Since they are typically hunted at close range, a shotgun loaded with buckshot is the preferred weapon for the red brocket deer.
Because the antlers on males aren’t particularly impressive, they aren’t sought out for trophy hunting. Instead, the environment and the experience as a whole is the main reason why hunters are interested in the red brocket deer. Their meat is also sought after in the area and is often available for purchase in markets in bigger cities.
Fitting Into the Ecosystem
As a part of the ecosystem where they live, the red brocket deer serves several important roles. When they forage on fruits, their droppings help to disperse seeds throughout the region. They also alter local plants through their grazing habits, providing natural landscaping to help other plants thrive.
The red brocket deer is also an important prey species for many predators, including pumas and jaguars.
In habitats that overlap with humans, farmers often consider the red brocket deer a nuisance as they can destroy crops when they graze. They have also been known to get into and forage in gardens in residential areas.
When it comes to conservation, the red brocket deer is an interesting case. While they are known to be “one of the most hunted mammals in the Amazon” according to IUCN and are affected by local hunting, they also aren’t listed as threatened or endangered as there isn’t enough data to determine if intervention is necessary.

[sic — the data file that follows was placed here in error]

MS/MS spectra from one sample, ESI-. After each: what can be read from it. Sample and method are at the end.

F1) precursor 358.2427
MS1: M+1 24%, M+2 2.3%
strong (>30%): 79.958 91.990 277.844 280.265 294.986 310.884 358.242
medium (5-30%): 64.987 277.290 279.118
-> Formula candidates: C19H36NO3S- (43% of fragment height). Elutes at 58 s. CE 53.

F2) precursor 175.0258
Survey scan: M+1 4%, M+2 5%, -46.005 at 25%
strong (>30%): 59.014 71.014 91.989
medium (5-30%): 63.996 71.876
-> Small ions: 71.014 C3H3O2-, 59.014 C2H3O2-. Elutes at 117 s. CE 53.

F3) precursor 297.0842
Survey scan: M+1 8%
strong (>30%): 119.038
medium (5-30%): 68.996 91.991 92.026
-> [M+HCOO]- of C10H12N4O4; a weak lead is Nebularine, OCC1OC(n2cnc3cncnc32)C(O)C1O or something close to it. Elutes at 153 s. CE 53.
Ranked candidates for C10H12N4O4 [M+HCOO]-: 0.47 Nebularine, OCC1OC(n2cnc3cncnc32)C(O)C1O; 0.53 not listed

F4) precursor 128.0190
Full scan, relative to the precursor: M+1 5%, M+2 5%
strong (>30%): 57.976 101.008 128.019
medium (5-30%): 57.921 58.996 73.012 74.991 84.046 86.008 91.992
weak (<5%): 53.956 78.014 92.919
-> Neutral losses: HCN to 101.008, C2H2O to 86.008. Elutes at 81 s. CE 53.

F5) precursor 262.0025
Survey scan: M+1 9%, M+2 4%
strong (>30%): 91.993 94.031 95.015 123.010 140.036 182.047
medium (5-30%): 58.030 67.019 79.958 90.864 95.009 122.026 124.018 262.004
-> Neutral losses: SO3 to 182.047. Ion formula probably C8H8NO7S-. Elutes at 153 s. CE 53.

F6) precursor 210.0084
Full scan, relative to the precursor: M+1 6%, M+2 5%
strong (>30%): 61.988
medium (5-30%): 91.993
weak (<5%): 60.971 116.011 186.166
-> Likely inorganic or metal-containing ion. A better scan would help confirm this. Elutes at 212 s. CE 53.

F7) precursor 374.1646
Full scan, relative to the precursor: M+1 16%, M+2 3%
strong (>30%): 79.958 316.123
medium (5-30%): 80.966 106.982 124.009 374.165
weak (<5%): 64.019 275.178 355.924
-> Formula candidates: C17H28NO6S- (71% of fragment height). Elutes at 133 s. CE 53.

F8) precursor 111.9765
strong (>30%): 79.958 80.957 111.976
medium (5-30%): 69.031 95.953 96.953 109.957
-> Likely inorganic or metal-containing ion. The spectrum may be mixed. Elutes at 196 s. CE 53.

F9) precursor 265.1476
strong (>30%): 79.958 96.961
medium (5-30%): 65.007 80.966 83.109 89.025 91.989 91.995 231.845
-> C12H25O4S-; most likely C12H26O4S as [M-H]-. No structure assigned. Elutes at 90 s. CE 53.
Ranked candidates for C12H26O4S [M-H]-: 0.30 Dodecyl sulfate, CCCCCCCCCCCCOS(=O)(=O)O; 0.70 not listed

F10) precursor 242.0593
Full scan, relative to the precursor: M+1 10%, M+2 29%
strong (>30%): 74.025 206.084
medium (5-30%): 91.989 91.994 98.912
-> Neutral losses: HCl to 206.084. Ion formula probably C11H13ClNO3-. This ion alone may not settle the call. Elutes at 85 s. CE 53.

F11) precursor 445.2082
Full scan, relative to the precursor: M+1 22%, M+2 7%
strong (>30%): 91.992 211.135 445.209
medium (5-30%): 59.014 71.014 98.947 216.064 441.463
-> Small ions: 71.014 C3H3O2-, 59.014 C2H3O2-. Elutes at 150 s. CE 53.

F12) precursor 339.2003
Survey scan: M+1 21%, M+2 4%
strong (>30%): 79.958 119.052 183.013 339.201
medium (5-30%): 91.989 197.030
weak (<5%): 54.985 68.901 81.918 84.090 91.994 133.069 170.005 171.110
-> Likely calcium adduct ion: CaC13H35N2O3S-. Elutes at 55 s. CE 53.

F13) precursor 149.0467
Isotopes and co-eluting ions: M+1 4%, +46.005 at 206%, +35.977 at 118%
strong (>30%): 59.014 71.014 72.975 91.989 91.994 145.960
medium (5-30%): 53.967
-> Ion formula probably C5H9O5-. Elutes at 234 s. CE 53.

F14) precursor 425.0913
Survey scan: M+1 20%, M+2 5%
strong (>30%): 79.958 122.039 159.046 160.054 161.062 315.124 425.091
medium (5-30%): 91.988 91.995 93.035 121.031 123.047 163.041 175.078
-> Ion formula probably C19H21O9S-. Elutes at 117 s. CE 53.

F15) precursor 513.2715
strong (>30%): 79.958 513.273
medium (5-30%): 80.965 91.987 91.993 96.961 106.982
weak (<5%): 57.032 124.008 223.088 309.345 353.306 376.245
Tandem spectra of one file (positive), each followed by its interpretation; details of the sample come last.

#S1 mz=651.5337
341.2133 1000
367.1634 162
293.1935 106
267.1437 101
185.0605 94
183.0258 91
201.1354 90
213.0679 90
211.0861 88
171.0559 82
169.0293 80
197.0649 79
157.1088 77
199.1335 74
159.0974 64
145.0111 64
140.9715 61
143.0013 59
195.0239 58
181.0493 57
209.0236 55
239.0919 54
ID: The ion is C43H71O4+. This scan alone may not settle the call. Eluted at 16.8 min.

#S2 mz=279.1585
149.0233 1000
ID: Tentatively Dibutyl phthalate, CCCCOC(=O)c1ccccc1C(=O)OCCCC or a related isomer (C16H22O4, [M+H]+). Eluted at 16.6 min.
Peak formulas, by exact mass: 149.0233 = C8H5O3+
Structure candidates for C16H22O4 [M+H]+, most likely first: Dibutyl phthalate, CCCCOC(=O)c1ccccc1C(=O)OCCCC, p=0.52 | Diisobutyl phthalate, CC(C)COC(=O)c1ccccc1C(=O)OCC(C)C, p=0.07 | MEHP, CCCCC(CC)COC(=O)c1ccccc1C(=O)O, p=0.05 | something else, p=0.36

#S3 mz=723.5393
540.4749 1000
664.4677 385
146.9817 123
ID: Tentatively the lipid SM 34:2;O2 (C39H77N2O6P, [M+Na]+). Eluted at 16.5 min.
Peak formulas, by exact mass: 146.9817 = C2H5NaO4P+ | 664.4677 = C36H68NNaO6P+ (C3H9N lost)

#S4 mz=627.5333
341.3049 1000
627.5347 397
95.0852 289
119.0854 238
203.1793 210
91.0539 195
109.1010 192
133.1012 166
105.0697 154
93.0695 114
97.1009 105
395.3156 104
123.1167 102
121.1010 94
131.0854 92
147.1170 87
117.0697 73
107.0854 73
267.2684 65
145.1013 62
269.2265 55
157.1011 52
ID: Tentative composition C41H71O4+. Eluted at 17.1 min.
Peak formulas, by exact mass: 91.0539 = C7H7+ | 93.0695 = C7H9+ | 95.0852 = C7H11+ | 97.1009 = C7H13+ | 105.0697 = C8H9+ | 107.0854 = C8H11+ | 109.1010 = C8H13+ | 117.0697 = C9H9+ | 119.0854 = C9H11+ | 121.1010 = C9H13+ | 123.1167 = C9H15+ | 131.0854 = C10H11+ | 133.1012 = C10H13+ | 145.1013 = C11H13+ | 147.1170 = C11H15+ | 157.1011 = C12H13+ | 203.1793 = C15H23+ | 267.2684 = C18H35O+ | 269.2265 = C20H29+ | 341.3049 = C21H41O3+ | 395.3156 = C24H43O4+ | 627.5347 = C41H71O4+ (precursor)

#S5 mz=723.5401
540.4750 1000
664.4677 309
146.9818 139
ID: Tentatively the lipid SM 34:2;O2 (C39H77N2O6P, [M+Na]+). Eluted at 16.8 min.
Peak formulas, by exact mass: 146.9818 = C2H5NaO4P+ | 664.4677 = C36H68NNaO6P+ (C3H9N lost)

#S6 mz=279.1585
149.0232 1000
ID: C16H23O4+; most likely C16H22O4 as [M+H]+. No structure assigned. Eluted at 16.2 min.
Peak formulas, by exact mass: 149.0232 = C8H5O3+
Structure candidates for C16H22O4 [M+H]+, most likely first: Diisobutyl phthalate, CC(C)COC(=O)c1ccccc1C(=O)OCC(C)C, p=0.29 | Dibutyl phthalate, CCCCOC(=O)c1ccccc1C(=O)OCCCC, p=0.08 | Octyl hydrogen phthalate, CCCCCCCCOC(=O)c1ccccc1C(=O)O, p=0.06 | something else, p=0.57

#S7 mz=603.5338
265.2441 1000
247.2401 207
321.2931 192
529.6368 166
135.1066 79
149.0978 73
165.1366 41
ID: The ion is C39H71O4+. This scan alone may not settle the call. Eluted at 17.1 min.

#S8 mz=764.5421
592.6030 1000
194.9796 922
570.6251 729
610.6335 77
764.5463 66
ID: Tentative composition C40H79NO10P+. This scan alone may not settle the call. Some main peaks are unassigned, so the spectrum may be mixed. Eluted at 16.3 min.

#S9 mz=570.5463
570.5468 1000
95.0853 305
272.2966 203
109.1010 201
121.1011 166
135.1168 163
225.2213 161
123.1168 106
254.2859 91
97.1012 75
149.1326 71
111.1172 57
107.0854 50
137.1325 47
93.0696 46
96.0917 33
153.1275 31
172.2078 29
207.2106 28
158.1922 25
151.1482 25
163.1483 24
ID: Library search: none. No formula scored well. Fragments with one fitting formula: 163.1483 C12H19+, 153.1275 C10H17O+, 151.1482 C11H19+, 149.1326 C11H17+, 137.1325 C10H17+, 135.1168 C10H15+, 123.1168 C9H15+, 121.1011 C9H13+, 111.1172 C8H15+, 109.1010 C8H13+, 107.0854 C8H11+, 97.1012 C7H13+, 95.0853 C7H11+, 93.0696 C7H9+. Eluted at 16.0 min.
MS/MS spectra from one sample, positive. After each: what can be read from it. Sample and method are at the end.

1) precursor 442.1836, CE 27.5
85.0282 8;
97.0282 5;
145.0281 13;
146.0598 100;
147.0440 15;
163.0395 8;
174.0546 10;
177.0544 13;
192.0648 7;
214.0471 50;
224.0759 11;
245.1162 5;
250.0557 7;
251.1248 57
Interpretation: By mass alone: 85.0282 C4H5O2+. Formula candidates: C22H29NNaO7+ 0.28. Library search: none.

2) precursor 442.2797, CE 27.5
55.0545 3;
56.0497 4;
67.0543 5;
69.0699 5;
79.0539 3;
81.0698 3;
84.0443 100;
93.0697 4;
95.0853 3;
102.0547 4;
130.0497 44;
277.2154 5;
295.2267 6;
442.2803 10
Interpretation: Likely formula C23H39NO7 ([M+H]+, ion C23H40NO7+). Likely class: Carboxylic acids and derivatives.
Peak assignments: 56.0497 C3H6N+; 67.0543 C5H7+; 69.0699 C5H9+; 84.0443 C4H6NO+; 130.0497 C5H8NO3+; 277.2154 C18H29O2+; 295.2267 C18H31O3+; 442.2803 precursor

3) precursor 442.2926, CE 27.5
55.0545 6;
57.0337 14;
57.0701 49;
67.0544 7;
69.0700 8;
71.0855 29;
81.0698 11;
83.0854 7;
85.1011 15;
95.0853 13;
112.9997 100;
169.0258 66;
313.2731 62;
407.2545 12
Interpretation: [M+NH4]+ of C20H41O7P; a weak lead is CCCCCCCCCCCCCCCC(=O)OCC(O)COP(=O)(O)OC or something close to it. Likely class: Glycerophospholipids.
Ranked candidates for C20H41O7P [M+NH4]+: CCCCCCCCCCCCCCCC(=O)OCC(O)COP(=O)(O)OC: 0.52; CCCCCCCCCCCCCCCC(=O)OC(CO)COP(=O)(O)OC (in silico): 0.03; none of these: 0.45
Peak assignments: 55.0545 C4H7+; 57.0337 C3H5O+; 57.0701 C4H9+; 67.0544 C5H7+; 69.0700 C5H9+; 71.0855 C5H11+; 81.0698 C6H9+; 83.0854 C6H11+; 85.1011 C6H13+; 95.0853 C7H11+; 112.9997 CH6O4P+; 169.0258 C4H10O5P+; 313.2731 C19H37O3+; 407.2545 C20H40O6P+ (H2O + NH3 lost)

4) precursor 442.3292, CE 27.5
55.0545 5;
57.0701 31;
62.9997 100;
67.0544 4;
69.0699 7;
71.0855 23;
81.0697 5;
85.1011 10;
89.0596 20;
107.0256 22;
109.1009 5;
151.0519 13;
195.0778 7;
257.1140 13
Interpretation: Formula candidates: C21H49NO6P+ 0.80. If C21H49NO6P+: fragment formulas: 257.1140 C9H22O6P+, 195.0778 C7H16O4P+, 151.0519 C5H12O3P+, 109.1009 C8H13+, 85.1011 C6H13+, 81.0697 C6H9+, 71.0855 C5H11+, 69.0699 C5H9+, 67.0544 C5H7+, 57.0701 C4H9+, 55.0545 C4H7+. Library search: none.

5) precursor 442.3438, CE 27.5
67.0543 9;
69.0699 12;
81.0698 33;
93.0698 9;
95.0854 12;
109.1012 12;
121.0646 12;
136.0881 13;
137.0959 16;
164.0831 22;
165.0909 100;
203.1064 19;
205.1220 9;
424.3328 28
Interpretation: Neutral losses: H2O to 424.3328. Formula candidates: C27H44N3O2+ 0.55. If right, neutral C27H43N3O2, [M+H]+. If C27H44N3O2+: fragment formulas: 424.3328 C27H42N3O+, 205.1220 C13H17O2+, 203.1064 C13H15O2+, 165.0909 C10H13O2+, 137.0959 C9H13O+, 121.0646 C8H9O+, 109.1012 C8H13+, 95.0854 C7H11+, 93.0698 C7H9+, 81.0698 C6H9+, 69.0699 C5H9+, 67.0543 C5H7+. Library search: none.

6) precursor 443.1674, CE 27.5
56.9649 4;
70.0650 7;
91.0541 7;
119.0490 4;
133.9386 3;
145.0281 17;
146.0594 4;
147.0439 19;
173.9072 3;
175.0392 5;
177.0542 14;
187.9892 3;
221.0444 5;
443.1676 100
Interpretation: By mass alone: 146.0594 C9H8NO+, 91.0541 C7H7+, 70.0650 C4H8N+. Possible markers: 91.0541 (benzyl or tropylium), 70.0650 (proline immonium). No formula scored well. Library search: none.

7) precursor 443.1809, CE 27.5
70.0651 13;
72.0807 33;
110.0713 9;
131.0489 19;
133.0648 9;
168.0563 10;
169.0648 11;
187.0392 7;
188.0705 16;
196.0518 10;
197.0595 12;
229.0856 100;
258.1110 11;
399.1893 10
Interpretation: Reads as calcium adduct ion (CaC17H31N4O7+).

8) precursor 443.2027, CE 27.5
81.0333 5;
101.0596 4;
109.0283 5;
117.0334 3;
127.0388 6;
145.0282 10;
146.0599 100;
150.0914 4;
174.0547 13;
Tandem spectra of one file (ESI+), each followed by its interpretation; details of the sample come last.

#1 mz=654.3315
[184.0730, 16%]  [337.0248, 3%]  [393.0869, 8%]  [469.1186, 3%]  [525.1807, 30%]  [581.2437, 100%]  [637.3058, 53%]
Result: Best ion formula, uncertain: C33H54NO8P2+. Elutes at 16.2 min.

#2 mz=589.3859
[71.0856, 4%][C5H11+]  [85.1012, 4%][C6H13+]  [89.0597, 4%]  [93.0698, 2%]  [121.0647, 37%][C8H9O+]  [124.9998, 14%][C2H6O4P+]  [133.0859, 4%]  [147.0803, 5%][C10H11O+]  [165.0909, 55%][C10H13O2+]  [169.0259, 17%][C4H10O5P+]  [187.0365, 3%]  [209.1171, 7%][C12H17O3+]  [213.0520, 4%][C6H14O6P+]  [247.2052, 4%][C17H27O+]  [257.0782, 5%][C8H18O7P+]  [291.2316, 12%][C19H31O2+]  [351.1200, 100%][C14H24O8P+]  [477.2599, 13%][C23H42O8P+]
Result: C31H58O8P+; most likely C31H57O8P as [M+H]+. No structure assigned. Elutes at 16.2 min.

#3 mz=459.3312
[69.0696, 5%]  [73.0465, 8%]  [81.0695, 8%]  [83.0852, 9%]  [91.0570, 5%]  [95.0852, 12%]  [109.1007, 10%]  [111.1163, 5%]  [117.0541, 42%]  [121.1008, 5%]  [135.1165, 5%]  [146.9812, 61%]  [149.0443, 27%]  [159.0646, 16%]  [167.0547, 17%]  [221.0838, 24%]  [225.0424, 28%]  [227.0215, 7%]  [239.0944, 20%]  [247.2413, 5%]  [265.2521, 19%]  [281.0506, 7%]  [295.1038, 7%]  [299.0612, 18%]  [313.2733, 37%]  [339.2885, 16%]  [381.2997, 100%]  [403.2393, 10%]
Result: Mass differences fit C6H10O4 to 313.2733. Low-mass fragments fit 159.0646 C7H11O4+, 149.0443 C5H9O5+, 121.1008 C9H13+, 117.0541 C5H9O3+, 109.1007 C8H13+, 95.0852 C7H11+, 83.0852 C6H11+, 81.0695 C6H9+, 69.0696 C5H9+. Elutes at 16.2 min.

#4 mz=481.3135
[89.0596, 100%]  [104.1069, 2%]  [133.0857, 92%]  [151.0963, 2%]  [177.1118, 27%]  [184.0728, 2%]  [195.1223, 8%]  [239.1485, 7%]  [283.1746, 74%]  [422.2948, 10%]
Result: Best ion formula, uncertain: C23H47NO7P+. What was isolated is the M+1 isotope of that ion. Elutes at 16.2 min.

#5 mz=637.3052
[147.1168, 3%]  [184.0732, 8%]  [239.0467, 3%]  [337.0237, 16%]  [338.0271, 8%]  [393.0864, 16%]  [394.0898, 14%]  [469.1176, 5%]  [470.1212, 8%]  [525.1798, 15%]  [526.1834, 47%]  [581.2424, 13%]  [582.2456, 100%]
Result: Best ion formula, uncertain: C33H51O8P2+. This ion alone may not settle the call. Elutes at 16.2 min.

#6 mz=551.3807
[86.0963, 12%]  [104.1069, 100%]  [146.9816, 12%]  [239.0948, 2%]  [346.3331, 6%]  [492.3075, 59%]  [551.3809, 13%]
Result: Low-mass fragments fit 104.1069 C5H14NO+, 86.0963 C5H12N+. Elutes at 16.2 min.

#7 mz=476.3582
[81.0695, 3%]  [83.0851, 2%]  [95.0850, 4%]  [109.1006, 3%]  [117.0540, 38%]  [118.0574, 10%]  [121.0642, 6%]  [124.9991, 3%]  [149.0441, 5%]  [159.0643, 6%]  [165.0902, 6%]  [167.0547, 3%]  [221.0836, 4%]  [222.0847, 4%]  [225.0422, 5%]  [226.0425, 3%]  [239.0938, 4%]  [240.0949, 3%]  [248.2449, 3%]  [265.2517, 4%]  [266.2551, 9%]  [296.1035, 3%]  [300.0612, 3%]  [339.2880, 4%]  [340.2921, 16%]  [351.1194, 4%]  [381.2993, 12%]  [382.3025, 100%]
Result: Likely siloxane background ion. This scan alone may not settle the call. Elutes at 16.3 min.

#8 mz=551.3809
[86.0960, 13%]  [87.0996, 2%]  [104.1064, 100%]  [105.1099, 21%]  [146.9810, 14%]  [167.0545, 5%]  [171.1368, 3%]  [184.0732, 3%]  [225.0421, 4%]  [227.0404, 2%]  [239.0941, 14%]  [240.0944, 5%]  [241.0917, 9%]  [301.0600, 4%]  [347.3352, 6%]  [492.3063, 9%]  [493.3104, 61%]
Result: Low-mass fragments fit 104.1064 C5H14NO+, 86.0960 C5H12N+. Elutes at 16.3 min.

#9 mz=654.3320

It is known that they experience habitat loss in Paraguay and Venezuela, and they have been over-hunted in Tobago where they are no longer present.
The Mystery of the Red Brocket Deer
The red brocket deer is a species that not many people know much about due to its elusiveness and limited geographic range. They’re a great animal to learn about if you’re interested in unusual and rare creatures or if you like to travel and hunt less commonly pursued game.
For even more information on other lesser-known types of deer and the forests they inhabit, find more articles here.